How could Huawei CFO, Meng Wanzhou, resist extradition to the US?

12th Feb 2019

On 28 January 2019, we reported that Huawei CFO, Meng Wanzhou, had been subject to an extradition request from the US. You can find more about the background to the case here.

Section 3 of the Canadian Extradition Act 1999 (“EA 1999”) provides that a person may be extradited under the Act if:
• an extradition agreement between Canada and the state issuing the extradition request exists; and
• the conduct that is the subject of the extradition request is a crime in both Canada and the issuing state.

According to Section 5 of the EA 1999, a person may be extradited:
• regardless of whether the conduct on which the request is based occurred in the territory over which the issuing state has jurisdiction; and
• regardless of whether Canada could exercise jurisdiction in similar circumstances.

The Treaty on Extradition Between the Government of Canada and the Government of the United States of America (“the Treaty”) lists the offences for which a person may be extradited from Canada to the US.

Ms Wanzhou is wanted in the US because she allegedly misrepresented the nature of the relationship between Huawei and Skycom Tech Co. Ltd (“Skycom”) so that Skycom could induce various financial institutions to process approximately $100 million worth of Iran-related transactions in violation of U.S. trade sanctions against Iran.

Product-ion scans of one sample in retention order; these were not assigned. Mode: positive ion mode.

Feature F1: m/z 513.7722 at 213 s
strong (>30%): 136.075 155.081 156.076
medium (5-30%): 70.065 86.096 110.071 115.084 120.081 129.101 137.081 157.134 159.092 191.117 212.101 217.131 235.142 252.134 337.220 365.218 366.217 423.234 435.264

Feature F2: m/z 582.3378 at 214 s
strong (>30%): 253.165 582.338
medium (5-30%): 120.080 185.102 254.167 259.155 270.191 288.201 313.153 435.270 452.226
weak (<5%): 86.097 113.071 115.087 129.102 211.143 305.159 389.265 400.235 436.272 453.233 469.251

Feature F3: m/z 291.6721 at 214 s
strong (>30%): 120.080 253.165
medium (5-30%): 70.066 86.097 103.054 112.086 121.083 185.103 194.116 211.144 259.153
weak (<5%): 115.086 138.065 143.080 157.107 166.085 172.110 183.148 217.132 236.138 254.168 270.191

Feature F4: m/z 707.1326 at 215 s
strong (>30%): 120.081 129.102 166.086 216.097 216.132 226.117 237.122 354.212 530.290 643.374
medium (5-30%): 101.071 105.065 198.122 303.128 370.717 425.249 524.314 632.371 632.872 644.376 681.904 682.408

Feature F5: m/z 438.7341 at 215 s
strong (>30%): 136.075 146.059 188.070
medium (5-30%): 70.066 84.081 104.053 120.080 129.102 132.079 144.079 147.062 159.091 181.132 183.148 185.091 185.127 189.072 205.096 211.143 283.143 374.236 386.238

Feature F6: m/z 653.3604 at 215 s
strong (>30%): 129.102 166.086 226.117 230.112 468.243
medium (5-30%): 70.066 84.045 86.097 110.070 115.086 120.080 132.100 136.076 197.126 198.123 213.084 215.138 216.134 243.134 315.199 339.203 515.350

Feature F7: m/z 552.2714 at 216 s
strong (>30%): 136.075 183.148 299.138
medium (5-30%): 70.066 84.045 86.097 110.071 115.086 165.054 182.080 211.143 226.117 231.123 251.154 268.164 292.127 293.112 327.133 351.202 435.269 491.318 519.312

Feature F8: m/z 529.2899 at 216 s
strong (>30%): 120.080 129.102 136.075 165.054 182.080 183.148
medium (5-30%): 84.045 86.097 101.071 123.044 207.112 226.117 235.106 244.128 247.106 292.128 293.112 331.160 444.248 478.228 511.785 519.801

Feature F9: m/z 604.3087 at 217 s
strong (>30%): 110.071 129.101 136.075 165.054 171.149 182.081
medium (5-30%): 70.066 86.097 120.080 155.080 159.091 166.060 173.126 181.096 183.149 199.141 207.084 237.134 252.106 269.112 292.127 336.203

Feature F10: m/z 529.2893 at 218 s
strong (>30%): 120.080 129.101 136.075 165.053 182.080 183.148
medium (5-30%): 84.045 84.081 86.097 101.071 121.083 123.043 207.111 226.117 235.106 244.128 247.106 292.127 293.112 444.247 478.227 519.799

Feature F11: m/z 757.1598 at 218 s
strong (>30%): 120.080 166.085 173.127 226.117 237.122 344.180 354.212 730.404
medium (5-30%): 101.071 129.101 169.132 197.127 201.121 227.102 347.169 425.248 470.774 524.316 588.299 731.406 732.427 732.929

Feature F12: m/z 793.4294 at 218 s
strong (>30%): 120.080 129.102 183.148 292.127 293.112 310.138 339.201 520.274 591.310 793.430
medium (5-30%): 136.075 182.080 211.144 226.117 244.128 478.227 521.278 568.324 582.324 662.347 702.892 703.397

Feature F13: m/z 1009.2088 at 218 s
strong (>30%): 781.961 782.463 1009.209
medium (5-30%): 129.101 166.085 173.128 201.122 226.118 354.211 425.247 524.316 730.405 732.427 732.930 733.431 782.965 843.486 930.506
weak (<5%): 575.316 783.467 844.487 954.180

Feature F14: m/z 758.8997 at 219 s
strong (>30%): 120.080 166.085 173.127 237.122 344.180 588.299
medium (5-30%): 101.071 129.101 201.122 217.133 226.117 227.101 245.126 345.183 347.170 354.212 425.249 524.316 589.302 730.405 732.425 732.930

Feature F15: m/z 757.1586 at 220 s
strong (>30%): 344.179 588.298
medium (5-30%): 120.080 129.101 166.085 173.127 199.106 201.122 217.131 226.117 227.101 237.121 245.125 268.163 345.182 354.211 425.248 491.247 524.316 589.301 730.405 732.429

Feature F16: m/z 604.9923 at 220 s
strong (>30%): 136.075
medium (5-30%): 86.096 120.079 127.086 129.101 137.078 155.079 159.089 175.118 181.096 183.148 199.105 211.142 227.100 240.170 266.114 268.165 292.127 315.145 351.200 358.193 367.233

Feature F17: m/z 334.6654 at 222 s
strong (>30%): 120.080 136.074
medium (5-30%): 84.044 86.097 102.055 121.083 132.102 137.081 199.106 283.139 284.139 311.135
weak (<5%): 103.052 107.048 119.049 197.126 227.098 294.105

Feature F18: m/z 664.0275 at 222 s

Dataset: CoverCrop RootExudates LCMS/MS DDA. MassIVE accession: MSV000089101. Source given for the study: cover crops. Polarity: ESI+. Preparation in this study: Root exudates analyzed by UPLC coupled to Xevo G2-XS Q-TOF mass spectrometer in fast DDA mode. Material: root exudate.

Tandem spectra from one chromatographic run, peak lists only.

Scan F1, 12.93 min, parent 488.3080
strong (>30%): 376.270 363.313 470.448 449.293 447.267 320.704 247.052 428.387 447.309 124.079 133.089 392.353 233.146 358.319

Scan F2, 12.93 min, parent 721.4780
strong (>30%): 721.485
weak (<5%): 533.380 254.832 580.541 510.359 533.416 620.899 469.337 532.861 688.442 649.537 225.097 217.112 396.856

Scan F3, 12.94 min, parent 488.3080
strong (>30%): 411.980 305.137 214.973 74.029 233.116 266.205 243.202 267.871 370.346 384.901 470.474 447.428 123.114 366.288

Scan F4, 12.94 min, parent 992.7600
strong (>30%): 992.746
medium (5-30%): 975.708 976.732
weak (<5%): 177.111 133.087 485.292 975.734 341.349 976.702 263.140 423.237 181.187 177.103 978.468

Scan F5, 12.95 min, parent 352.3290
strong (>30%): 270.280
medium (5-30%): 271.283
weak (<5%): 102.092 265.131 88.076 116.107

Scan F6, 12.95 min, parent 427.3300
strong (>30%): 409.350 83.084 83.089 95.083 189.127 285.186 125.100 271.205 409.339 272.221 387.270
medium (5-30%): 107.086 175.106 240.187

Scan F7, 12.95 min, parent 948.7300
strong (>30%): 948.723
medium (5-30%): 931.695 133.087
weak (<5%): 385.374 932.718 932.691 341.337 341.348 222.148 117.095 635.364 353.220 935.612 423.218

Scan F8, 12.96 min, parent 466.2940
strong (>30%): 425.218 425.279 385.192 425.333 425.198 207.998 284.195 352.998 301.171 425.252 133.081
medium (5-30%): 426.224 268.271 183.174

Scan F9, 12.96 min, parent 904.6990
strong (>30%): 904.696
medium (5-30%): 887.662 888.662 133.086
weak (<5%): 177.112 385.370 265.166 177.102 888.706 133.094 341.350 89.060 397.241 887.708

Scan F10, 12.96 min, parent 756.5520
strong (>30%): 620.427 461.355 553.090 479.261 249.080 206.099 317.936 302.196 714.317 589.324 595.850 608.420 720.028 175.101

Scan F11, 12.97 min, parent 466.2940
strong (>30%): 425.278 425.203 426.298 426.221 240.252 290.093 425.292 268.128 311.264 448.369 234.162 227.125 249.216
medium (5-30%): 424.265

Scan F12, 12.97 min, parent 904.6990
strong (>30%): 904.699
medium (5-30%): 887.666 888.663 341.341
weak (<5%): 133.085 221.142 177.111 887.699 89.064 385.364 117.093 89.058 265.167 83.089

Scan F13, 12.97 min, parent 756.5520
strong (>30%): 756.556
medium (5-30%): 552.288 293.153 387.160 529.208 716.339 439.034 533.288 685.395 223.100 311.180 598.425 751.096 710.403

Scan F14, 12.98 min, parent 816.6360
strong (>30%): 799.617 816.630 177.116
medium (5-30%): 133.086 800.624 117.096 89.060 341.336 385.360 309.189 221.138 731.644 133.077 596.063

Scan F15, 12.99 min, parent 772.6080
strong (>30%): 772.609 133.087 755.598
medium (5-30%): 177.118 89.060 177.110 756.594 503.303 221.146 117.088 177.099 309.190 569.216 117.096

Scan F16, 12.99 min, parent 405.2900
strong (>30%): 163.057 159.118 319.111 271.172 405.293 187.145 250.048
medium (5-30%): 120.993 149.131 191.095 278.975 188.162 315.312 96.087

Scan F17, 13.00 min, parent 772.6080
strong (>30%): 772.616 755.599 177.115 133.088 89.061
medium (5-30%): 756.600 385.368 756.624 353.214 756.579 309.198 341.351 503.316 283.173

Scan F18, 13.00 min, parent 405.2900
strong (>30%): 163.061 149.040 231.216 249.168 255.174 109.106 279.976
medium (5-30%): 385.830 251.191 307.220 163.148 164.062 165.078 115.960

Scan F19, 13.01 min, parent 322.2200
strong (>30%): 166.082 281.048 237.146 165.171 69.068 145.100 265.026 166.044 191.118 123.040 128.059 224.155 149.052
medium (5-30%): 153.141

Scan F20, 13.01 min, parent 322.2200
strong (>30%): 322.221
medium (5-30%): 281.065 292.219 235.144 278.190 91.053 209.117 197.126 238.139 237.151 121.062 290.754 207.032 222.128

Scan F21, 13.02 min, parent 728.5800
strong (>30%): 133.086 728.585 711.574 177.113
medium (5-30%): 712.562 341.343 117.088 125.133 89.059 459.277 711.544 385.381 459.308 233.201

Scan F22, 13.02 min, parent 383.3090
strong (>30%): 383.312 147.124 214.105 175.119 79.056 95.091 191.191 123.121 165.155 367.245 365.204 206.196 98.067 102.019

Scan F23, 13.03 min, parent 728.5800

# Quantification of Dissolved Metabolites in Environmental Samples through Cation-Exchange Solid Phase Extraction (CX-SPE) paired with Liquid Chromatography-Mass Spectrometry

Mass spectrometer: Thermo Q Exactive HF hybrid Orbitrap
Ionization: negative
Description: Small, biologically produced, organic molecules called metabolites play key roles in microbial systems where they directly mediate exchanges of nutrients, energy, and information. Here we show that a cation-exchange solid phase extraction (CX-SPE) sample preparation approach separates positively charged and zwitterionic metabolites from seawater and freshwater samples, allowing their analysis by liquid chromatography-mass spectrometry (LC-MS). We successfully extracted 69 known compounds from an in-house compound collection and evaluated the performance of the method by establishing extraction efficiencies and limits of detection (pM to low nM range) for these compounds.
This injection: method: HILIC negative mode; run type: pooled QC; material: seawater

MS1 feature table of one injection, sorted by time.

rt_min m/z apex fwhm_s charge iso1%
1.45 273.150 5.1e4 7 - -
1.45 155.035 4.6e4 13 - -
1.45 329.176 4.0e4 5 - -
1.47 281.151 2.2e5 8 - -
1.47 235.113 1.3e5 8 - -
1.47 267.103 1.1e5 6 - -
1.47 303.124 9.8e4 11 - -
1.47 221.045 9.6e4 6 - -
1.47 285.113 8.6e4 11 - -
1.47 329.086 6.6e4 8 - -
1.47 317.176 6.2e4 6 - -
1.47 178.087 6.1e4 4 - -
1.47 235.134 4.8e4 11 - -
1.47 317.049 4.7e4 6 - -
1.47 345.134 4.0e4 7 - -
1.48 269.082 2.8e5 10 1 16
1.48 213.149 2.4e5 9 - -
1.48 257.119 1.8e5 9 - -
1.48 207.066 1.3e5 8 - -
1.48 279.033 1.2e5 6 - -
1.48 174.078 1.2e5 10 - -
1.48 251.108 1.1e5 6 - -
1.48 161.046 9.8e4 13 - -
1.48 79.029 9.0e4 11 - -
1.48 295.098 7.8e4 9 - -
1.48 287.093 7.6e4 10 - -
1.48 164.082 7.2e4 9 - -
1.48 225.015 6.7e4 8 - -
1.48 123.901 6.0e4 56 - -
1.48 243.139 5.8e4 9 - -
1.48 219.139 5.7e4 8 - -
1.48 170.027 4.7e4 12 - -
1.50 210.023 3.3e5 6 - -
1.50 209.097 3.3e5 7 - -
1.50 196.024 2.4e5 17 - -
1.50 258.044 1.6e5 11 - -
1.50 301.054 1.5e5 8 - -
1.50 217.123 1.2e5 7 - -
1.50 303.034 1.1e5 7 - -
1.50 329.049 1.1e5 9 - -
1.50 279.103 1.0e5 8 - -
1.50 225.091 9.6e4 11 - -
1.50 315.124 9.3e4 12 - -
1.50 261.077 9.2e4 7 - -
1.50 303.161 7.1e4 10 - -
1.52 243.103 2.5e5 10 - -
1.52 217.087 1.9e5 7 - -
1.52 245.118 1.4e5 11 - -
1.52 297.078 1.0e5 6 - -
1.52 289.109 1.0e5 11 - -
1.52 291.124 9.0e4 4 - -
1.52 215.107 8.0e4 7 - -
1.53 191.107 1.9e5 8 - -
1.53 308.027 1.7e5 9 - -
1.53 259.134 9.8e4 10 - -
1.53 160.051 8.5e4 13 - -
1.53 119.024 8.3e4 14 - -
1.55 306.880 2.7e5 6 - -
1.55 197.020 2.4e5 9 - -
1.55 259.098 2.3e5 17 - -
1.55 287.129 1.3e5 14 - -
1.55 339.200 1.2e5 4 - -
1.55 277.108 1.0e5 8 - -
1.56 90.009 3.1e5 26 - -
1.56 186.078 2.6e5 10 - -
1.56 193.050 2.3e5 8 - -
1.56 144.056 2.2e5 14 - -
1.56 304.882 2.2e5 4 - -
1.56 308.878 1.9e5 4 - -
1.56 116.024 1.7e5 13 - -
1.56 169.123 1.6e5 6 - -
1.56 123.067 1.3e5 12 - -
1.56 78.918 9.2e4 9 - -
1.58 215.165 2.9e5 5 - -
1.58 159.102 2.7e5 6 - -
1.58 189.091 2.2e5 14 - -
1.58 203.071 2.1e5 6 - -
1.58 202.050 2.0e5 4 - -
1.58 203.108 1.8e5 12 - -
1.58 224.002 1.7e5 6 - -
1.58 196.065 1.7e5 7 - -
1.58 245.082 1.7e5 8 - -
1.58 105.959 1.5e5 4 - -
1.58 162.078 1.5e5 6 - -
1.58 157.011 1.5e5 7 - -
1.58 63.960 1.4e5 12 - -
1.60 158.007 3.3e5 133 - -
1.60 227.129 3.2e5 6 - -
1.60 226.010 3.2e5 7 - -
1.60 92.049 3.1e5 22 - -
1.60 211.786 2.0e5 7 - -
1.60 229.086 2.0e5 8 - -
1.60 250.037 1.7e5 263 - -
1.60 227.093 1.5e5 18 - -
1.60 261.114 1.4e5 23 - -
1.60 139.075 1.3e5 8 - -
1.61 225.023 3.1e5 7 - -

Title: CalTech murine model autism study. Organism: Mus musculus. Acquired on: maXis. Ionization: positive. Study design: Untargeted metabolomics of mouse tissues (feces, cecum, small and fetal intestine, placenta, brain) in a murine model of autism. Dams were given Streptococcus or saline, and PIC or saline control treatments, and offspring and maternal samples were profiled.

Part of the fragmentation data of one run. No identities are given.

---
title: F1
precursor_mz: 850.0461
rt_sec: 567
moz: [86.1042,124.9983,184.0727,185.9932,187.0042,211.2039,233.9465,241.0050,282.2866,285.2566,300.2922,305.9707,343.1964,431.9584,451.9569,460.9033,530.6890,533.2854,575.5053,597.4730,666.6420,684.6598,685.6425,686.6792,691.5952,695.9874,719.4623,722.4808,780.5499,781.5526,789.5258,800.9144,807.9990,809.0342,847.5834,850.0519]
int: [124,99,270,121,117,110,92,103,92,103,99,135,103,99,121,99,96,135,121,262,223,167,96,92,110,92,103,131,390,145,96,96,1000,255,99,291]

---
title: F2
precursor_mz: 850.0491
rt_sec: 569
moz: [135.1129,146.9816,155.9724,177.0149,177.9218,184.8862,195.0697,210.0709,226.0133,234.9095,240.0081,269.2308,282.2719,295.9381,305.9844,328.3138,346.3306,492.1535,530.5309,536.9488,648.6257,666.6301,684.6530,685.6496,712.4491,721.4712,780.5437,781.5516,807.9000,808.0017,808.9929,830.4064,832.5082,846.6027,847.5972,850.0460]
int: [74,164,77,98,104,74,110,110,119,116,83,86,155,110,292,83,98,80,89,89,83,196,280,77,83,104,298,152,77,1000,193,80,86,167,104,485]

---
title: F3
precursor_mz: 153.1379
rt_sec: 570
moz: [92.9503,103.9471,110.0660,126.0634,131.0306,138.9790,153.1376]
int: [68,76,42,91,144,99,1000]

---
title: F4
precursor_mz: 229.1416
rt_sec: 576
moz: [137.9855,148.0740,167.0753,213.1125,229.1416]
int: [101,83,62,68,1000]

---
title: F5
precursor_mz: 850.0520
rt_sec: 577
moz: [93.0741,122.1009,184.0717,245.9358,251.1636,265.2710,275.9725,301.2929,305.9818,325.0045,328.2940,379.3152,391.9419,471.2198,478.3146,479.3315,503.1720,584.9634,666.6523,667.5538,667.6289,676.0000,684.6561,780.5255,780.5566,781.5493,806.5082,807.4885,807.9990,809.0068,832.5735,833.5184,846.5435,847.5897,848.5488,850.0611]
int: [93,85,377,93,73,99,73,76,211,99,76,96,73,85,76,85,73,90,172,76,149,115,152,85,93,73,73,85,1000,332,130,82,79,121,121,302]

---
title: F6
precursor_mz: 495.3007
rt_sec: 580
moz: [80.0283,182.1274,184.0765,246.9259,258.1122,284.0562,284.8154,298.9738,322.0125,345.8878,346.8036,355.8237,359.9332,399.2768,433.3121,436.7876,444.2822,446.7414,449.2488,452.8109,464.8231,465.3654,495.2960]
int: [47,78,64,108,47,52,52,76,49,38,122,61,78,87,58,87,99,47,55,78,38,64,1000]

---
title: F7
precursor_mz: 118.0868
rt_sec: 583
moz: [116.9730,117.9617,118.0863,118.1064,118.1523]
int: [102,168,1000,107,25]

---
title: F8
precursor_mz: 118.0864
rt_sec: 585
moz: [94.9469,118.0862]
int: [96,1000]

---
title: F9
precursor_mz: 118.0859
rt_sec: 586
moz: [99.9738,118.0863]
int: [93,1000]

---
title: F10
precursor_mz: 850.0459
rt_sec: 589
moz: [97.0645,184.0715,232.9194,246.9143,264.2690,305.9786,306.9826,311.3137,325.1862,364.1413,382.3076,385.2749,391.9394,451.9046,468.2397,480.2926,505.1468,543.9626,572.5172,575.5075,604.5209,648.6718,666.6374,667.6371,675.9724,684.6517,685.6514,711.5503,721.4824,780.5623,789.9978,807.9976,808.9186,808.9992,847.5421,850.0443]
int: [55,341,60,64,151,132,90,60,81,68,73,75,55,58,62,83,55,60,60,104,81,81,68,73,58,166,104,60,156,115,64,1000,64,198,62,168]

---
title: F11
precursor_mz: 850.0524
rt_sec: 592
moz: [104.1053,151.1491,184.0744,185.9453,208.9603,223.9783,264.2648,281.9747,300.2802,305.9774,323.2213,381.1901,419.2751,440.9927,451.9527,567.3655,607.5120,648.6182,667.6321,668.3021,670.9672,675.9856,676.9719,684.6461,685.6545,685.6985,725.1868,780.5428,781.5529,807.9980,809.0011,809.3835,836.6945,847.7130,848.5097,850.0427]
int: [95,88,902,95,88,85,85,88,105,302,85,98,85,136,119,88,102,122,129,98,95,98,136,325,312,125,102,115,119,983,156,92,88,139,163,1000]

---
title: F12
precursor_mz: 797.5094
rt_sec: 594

If the US authorities had only accused Ms Wanzhou of violating US trade sanctions against Iran, she may have been able to resist extradition on the grounds that s3 EA 1999 had not been met because the conduct which allegedly violated US trade sanctions does not amount to a criminal offence in Canada, because Canada does not impose the same sanctions on Iran as the US does.. However, the conduct that the US describes in the extradition request could also amount to bank fraud, which would satisfy the dual criminality test.

Ms Wanzhou may also be able to resist extradition on the ground that the extradition request is sought for political reasons. This argument may be supported by the fact that President Trump has publicly stated that he would be willing to “intervene” in the case if it would help him establish a new trade deal with China.

Jasvinder Nakhwal
Tel: +44 (0) 20 7822 7753

Nick Vamos
Tel: +44 (0) 20 7822 7776